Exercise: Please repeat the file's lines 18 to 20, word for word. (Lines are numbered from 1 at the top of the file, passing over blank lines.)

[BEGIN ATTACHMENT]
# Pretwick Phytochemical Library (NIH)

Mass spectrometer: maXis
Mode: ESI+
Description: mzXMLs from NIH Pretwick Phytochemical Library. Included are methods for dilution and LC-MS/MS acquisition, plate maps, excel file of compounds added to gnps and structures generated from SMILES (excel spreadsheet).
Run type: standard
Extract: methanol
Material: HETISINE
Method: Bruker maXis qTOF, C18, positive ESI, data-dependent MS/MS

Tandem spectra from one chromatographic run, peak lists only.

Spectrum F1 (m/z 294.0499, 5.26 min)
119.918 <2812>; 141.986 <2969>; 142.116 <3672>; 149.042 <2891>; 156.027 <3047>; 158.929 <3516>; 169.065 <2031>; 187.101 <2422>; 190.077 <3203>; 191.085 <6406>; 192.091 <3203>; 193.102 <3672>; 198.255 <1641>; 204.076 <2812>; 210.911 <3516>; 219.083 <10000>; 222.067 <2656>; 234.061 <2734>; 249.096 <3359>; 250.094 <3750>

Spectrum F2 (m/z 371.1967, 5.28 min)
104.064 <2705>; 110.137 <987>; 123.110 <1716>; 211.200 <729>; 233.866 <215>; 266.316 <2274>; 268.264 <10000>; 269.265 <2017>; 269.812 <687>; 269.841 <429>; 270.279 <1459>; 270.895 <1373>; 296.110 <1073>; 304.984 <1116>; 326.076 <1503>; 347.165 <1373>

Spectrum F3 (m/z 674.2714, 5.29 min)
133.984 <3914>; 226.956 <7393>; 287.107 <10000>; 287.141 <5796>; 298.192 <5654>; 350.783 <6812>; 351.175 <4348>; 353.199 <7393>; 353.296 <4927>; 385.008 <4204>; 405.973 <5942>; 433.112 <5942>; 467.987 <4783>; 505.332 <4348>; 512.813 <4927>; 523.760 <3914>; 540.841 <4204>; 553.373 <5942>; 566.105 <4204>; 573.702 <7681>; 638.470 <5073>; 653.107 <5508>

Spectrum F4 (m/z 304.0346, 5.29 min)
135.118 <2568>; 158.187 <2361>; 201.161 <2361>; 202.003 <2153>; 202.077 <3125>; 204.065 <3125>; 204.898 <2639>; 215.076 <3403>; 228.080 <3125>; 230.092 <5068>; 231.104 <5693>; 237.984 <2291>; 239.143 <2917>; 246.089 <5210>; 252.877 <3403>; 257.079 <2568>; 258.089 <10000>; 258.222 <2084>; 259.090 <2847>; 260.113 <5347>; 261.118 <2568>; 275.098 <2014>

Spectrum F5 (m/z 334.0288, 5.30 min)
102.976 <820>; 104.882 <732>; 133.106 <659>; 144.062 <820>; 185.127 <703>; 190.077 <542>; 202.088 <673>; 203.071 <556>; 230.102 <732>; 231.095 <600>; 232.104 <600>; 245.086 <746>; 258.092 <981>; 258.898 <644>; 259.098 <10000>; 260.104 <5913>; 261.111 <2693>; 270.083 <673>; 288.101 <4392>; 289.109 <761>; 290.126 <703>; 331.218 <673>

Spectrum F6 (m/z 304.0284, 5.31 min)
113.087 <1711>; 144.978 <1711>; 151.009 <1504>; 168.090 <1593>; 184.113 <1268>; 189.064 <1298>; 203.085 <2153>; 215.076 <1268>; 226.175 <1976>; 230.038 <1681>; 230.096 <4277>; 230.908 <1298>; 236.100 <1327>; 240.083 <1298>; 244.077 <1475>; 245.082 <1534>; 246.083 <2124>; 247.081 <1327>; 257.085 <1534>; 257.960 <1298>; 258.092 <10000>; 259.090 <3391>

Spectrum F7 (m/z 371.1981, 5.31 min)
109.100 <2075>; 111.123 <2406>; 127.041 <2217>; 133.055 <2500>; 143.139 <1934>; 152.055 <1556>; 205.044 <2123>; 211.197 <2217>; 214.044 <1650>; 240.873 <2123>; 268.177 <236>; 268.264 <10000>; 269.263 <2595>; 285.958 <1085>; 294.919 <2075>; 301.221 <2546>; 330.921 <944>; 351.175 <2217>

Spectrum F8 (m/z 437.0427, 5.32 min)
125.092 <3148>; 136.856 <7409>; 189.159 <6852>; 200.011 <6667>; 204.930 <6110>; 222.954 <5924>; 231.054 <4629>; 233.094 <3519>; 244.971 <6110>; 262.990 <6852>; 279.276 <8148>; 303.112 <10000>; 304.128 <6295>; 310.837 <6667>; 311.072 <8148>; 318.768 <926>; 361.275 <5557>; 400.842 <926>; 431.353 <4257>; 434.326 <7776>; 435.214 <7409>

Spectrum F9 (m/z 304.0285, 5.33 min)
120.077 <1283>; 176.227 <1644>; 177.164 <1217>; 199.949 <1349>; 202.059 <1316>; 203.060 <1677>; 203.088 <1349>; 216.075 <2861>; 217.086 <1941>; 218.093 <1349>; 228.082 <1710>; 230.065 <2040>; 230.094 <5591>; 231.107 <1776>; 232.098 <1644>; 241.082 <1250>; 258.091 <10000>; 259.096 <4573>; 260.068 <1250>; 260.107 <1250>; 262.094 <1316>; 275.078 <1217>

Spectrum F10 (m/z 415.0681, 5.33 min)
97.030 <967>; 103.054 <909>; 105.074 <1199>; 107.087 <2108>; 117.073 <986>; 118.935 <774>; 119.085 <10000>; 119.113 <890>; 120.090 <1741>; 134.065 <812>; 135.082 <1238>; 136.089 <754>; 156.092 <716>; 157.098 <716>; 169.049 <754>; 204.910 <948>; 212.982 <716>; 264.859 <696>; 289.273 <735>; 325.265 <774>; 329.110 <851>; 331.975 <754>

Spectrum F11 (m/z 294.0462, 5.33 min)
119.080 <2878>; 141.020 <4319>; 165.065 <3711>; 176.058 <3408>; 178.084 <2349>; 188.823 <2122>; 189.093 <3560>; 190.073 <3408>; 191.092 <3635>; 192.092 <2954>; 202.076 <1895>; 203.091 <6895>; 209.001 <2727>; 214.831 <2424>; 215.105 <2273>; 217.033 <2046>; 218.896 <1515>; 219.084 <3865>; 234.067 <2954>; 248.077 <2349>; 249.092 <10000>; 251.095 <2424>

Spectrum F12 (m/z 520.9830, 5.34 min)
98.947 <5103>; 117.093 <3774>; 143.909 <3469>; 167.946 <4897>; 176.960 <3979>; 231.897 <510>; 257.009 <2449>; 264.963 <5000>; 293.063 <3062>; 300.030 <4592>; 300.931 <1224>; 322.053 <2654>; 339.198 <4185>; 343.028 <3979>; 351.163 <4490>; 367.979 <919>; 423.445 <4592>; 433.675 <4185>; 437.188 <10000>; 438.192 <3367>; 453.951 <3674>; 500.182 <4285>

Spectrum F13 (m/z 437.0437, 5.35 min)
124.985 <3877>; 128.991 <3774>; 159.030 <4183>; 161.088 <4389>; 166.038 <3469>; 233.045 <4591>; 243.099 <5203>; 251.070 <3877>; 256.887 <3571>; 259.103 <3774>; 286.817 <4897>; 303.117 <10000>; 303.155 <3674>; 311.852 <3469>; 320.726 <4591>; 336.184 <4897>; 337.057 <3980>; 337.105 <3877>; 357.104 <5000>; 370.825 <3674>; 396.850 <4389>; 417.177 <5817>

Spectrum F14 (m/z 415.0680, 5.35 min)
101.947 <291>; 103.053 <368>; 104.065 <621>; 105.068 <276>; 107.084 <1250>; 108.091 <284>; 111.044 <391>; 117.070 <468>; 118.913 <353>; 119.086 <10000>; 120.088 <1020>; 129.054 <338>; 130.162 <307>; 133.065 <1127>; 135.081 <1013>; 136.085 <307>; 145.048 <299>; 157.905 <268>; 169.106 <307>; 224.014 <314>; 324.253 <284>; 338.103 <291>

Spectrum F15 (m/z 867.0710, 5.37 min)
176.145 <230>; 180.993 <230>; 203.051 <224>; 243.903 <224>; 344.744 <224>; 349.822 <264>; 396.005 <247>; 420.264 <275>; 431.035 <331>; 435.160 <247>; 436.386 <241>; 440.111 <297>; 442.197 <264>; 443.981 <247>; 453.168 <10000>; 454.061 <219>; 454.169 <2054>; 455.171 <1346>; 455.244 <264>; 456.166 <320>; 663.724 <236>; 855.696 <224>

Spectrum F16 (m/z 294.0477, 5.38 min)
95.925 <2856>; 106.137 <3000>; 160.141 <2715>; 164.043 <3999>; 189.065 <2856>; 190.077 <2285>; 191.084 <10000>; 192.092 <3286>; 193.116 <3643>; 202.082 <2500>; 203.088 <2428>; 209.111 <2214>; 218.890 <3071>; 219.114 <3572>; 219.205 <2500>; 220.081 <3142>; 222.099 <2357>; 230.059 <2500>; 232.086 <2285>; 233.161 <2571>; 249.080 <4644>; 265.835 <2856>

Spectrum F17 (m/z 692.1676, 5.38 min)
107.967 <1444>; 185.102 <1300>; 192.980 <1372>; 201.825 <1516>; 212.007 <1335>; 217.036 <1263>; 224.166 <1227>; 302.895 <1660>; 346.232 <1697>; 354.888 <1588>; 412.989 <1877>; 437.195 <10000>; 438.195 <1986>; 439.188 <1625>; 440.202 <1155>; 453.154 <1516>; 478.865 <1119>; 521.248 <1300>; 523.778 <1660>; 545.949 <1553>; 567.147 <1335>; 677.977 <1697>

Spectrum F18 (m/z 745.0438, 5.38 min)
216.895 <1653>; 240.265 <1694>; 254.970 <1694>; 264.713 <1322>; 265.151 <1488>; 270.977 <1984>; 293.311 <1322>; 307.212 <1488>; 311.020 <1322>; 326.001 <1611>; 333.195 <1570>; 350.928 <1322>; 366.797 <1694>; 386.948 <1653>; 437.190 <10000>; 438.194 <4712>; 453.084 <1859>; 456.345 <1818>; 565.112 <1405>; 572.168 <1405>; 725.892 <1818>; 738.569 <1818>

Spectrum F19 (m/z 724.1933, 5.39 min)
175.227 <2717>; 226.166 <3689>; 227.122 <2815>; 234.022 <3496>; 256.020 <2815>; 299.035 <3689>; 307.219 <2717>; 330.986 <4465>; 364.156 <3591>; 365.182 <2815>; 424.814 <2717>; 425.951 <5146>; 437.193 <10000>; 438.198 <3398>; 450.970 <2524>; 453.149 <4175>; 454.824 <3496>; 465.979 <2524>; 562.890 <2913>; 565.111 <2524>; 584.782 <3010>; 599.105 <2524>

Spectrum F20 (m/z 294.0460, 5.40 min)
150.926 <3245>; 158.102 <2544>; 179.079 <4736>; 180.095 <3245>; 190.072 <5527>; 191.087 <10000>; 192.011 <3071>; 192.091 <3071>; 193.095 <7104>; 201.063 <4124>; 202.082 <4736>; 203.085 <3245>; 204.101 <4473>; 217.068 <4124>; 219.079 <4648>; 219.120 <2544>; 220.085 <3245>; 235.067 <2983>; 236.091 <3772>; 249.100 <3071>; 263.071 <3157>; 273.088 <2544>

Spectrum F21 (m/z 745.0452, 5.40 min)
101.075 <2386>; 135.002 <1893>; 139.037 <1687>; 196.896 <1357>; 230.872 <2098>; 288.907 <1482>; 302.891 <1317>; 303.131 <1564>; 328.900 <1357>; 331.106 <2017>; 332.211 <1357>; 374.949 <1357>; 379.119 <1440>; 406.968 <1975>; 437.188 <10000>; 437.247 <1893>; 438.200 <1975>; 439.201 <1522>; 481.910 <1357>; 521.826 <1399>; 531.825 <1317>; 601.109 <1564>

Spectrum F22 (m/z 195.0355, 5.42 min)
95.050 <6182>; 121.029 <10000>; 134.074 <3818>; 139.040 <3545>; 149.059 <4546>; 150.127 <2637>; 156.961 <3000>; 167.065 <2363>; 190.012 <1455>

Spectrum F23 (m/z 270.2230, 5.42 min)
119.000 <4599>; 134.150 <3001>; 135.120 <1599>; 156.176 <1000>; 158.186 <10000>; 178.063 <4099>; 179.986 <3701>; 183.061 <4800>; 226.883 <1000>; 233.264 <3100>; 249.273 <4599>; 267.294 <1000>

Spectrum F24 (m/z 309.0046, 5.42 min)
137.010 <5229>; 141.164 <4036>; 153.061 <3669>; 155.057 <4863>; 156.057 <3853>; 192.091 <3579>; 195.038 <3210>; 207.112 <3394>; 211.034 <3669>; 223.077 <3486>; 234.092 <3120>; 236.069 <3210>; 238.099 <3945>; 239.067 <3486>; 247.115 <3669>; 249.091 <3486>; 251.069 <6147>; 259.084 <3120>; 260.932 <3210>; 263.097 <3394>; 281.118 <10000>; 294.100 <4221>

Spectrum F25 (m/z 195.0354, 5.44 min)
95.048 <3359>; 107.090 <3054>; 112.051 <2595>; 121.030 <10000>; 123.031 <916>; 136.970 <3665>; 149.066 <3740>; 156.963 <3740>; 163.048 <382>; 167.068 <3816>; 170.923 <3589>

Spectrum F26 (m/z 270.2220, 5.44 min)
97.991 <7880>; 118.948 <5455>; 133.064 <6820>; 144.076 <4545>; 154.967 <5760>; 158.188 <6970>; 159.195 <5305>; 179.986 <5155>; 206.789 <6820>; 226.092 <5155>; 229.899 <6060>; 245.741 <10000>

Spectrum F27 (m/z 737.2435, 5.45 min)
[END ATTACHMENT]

Spectrum F5 (m/z 334.0288, 5.30 min)
102.976 <820>; 104.882 <732>; 133.106 <659>; 144.062 <820>; 185.127 <703>; 190.077 <542>; 202.088 <673>; 203.071 <556>; 230.102 <732>; 231.095 <600>; 232.104 <600>; 245.086 <746>; 258.092 <981>; 258.898 <644>; 259.098 <10000>; 260.104 <5913>; 261.111 <2693>; 270.083 <673>; 288.101 <4392>; 289.109 <761>; 290.126 <703>; 331.218 <673>

Spectrum F6 (m/z 304.0284, 5.31 min)